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# Introduction Vectors Vectors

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Introduction Vectors Vectors Vector algebra forms the mathematical foundation for kinematics and dynamics. Geometry of motion is at the heart of both the kinematics and the dynamics of mechanical systems. Vector analysis is the time-honored tool for describing geometry. This presentation provides a brief overview of vectors and vector algebra. Full understanding of vector algebra is necessary in order to perform kinematic and dynamic analysis of mechanical systems.

Vector definition Vectors Vector definition A vector is presented as a directed line with a known length (magnitude). A vector is geometrically presented as an arrow. Colors and different line widths are only used for visual effects. The starting point of a vector is also called the tail, and the end point is also called the tip. starting point (tail) end point (tip)

Vector naming Vectors Naming vectors Vectors often have names. To distinguish between vectors and scalars, we use bold upper case characters for vectors and light face characters for scalars. Subscripts normally represent the points that a vector connects. For example, PBA is a vector connecting point B to point A, where the tail is at A and the tip is at B. We often use numbers to distinguish between vectors of the same kind. For example, velocity vectors V1, V2, V3 … A A PBA B V1 V2 V3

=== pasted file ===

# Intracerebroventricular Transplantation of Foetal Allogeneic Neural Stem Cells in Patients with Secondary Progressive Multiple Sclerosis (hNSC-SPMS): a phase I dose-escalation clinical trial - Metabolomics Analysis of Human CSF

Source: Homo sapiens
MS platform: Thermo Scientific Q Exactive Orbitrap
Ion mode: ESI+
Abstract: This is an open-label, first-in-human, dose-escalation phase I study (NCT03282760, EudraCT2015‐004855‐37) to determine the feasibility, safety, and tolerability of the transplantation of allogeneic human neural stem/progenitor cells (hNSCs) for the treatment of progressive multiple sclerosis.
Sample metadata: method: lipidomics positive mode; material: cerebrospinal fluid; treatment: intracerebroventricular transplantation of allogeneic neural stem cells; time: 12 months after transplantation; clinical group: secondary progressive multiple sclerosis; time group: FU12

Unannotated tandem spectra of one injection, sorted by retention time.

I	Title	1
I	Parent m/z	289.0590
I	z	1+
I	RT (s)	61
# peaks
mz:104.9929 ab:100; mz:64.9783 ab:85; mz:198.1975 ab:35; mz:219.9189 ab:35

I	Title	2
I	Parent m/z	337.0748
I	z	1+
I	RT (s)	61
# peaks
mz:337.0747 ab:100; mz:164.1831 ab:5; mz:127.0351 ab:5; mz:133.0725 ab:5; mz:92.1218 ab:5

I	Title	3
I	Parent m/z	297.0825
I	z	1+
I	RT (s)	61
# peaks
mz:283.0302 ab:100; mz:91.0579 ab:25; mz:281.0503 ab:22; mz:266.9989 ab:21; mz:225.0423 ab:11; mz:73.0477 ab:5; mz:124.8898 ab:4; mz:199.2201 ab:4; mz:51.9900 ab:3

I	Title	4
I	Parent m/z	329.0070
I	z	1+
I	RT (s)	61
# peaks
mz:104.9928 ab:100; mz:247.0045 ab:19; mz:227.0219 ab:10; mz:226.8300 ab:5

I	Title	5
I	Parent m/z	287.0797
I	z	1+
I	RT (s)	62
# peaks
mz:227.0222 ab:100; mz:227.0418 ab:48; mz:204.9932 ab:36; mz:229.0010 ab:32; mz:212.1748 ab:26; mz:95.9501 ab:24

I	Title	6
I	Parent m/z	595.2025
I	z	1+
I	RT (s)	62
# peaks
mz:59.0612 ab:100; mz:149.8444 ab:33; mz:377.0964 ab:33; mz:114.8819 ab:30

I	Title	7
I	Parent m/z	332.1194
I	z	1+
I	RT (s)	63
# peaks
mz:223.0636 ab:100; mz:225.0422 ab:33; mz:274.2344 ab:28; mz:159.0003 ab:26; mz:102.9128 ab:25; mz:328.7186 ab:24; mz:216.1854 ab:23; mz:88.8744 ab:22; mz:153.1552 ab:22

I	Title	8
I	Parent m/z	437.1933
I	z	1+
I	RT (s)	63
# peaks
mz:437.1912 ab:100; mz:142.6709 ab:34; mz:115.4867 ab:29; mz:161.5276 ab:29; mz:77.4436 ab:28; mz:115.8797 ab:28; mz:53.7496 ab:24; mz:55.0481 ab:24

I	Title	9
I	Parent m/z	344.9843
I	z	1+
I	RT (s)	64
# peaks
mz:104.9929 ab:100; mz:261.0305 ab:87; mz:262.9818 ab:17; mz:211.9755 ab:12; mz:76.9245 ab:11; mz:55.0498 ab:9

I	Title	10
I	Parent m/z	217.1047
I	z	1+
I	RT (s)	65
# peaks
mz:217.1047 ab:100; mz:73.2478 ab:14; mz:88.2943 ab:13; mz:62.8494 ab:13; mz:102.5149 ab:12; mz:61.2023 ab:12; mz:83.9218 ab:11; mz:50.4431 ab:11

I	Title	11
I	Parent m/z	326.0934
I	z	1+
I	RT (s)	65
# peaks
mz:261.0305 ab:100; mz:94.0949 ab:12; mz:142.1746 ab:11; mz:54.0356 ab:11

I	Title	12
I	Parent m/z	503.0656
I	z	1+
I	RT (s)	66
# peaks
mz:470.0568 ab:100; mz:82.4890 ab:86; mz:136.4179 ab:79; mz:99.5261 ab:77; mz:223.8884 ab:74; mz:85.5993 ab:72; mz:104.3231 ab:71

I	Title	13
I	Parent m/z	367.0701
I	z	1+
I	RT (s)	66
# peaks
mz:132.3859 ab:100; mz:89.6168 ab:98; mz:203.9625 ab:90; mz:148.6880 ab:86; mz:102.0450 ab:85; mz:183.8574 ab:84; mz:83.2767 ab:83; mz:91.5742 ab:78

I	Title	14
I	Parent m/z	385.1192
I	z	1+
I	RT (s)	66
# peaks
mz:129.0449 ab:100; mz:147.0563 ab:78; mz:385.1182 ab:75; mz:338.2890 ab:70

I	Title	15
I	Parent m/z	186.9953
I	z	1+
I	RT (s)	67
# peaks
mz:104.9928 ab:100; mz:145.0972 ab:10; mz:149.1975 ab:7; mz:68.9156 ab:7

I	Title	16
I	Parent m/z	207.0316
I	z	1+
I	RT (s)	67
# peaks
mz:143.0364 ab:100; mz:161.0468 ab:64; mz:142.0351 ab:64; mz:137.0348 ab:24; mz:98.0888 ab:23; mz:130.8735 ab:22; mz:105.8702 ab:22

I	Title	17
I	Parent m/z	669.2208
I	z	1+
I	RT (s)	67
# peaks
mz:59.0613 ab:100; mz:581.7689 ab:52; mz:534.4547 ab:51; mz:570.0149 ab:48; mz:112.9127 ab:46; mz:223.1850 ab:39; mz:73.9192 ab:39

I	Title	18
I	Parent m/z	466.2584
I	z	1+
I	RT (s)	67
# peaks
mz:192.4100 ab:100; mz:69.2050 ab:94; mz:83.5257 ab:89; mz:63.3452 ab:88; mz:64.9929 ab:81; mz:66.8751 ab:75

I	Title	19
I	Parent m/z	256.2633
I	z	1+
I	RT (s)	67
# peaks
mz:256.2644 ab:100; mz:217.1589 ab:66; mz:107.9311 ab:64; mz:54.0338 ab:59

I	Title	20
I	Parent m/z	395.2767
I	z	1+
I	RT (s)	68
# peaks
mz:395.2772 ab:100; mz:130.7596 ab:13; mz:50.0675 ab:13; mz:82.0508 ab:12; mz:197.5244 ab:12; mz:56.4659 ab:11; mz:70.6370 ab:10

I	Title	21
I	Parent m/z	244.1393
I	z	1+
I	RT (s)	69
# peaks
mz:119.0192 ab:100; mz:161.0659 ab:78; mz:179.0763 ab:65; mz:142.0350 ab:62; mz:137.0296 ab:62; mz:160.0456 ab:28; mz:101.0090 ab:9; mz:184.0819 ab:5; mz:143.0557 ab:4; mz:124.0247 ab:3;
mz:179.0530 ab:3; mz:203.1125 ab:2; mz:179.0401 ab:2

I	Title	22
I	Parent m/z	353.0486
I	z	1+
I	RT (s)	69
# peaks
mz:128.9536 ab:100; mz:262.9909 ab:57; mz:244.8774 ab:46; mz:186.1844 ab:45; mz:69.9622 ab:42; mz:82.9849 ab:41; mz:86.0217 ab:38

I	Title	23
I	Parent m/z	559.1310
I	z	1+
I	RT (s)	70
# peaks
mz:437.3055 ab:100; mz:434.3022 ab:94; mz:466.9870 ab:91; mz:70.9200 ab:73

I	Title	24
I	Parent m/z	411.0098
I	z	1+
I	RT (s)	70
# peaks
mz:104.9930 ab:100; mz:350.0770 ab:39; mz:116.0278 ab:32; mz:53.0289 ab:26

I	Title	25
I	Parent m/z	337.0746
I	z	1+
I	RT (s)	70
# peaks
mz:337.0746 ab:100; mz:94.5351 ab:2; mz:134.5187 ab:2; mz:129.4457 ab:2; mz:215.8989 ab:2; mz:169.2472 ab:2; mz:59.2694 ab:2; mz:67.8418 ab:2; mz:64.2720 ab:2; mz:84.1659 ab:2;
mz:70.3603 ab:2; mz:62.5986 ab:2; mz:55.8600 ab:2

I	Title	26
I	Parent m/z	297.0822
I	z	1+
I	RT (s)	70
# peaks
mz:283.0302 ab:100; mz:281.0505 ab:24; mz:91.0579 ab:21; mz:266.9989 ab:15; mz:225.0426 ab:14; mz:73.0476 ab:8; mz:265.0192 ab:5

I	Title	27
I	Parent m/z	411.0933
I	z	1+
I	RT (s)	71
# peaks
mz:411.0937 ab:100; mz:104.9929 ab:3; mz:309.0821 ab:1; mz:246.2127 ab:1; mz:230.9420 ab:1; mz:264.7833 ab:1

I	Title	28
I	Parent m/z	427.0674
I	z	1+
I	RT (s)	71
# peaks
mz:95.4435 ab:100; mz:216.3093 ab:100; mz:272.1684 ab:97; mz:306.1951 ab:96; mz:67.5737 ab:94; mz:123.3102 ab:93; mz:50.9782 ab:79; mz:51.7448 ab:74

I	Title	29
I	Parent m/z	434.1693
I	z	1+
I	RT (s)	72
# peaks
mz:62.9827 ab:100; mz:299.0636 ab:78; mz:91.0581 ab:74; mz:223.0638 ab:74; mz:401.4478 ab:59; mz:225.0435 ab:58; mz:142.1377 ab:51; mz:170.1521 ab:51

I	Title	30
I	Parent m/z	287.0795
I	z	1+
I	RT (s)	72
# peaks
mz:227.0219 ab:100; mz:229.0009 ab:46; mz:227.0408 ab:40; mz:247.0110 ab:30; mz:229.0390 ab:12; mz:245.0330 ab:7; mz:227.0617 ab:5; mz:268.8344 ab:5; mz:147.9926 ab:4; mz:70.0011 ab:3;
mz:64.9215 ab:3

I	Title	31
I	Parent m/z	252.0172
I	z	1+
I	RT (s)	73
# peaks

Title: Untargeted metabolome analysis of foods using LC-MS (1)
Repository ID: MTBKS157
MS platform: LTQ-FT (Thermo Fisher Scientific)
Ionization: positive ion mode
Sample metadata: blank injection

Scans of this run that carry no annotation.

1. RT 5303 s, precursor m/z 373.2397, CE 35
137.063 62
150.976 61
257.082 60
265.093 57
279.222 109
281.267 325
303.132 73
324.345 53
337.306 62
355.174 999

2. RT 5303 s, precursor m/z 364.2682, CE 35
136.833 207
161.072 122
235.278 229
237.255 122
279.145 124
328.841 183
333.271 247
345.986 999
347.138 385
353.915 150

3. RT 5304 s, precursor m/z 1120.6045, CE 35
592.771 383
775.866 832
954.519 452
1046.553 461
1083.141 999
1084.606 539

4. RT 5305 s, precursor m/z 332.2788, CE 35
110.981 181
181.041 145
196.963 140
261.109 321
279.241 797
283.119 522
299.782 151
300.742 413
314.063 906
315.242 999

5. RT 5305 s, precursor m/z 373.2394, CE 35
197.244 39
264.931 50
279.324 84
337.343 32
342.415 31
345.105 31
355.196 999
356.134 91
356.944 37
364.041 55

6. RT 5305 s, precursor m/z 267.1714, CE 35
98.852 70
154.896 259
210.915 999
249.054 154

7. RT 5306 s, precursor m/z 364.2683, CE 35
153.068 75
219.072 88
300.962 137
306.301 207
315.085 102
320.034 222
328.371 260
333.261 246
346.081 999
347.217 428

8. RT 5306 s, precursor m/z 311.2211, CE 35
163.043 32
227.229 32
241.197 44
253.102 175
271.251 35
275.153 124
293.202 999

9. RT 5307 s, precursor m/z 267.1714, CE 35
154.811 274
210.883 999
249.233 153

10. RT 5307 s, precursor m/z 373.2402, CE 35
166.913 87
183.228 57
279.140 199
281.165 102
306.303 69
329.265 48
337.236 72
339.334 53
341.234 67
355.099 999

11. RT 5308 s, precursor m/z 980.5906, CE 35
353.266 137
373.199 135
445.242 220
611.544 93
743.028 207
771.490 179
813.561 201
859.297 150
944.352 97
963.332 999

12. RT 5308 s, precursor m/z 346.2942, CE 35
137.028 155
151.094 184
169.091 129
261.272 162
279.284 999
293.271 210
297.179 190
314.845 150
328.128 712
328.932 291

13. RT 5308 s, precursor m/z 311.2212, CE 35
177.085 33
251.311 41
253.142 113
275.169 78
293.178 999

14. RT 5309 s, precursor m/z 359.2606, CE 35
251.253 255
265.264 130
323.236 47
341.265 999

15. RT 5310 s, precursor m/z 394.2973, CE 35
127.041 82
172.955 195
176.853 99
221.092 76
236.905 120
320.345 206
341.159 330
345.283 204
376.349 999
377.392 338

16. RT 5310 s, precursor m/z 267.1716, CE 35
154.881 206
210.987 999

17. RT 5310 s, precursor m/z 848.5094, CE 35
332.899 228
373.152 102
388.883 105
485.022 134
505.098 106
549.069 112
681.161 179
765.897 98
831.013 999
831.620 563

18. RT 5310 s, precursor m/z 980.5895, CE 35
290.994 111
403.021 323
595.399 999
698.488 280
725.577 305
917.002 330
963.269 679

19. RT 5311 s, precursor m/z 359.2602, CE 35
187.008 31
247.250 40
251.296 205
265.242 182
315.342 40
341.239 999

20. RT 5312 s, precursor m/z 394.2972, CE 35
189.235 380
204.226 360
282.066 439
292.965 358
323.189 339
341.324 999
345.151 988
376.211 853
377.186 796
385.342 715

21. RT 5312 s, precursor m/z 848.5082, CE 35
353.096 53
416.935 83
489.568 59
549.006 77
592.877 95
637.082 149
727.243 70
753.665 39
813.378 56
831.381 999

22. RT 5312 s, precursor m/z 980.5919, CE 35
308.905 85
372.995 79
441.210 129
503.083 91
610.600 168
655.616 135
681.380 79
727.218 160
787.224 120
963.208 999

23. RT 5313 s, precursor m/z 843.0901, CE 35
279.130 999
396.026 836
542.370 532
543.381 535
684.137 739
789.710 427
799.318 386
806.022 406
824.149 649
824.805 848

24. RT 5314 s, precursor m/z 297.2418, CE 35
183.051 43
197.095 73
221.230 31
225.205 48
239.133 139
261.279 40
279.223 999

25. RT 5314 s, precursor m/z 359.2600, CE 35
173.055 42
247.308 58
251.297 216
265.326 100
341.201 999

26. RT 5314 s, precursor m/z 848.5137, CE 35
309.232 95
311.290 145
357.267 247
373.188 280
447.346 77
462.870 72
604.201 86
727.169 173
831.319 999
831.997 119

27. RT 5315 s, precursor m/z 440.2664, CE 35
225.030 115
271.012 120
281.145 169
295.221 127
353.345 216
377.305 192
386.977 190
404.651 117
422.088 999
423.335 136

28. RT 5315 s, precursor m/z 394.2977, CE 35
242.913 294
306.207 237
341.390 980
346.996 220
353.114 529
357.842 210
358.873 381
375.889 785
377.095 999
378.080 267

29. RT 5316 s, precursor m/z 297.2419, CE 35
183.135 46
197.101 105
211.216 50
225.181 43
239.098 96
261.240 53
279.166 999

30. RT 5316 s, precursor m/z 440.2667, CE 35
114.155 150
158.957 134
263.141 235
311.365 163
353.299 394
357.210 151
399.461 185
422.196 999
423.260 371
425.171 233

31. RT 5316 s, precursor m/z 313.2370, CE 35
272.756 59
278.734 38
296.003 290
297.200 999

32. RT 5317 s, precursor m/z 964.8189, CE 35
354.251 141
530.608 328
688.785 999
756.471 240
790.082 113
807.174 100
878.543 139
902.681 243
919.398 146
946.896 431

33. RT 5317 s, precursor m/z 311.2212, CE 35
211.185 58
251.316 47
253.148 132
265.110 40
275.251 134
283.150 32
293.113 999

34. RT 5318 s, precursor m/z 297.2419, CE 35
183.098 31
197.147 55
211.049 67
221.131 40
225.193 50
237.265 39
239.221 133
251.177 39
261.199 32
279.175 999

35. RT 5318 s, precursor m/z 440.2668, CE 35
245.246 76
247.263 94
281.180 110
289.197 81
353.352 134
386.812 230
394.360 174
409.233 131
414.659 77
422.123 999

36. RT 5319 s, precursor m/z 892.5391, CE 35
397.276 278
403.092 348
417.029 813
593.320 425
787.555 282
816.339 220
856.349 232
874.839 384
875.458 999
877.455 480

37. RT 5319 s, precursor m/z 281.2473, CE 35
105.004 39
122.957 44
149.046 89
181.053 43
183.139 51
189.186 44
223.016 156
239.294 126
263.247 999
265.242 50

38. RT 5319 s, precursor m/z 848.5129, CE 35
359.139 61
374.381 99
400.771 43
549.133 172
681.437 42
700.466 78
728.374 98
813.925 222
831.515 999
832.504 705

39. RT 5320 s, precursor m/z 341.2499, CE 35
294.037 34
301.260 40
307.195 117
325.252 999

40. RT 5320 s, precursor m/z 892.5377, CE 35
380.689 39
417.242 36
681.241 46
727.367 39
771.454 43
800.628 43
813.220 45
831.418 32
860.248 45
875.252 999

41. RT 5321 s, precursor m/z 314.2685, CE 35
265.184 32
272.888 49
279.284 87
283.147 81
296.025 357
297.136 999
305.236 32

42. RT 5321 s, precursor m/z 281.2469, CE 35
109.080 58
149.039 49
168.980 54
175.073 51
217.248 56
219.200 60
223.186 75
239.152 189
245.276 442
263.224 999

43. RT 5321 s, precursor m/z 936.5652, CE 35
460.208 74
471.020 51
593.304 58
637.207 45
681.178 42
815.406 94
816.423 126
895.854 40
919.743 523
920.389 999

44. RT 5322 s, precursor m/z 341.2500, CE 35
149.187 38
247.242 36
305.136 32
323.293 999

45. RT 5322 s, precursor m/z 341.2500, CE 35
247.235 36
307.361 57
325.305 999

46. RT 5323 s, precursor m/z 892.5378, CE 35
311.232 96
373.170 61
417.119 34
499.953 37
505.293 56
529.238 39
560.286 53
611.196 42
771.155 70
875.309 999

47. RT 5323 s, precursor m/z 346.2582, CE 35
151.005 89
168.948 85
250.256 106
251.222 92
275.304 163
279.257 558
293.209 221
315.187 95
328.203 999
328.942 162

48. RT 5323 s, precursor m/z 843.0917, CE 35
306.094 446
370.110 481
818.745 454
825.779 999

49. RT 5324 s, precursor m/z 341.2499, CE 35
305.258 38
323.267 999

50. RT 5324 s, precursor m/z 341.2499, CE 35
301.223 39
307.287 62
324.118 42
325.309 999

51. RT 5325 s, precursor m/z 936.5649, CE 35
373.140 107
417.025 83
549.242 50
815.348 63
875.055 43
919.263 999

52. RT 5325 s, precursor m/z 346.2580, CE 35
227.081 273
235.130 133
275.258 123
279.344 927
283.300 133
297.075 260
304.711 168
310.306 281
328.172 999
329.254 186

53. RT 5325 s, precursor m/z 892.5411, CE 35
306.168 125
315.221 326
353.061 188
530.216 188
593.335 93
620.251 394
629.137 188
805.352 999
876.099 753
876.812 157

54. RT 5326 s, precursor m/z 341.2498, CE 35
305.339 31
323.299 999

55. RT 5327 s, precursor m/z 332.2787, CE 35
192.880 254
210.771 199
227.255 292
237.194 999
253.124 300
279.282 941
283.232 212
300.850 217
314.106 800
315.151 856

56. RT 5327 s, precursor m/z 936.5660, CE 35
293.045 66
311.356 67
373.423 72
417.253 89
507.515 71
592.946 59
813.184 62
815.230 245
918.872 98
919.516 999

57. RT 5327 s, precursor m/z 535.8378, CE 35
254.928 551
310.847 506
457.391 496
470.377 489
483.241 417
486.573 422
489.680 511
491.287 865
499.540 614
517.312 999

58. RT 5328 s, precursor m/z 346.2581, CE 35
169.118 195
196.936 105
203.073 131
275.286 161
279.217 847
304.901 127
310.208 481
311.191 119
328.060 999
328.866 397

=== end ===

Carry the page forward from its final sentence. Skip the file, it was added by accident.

Vector length Vectors Vector length The length of a vector, which is also called magnitude, is denoted by the same character as the name of the vector, but not in bold. For example the magnitude of R is R or R (it is also shown as |R|). The table below shows the lengths of the vectors that appear on the right (arbitrary units). A B C A = 1.46 B = 2.2 C = 0.45 D = 1.46 D

Vector direction Vectors 232° Vector direction The direction of a vector is usually described by an angle. We always measure the angle between the vector and an horizontal line starting at the tail of the vector pointing to the right (positive x-axis). Counter-clockwise (ccw) direction is defined as positive. This definition will simplify the process of projecting a vector unto coordinate axes as will be seen later! Examples on the right illustrate this definition. 50° 180° −73° 336° 156°

Vector construction We summarize our notation for length and angle as:
Vectors Vector construction We summarize our notation for length and angle as: angle For example R = 302°. This gives us all the information needed to draw R: 1. Select the starting point 2. Draw an horizontal line Draw a second line at an angle of 302° Measure the length for 3.7 units 5. Complete the vector 302° 3.7

Vector addition Vectors Vector addition To add two vectors A and B, we draw vector B so that its starting point coincides with the tip of vector A. We then draw the resultant vector from the starting point of A to the tip of B. Note that: A + B = B + A Example: A = 200° B = 72° 1. Draw A 2. Select the tip of A as the:starting point of B. Draw B 3. Draw the resultant vector from the starting point of A:to the tip of B A+B 4 B 200° A 72° 2.4

Scalar multiplication
Multiplication with a scalar Vectors Scalar multiplication A vector can be multiplied by a scalar (number). If a vector is multiplied by a positive number, the length is multiplied by that number. The angle remains the same. If a vector is multiplied by a negative number, the length is multiplied by the absolute value of the number. The angle is increased by 180° (reversing the direction of the vector). Examples: A 1.7 A 0.4 A -0.4 A -1.3 A

Vector subtraction Vectors Vector subtraction We can use the scalar product and vector addition to subtract two vectors. For example A − B is the same as A + (−1) B. Example: A = 233° B = 300° 1. Draw A 2. Select the tip of A as the starting point of −B. Draw:−B (300° + 180° = 480° =:120°) 3. Draw the resultant vector;from the starting point of A;to the tip of −B A−B 233° −B 7.4 4 A 120°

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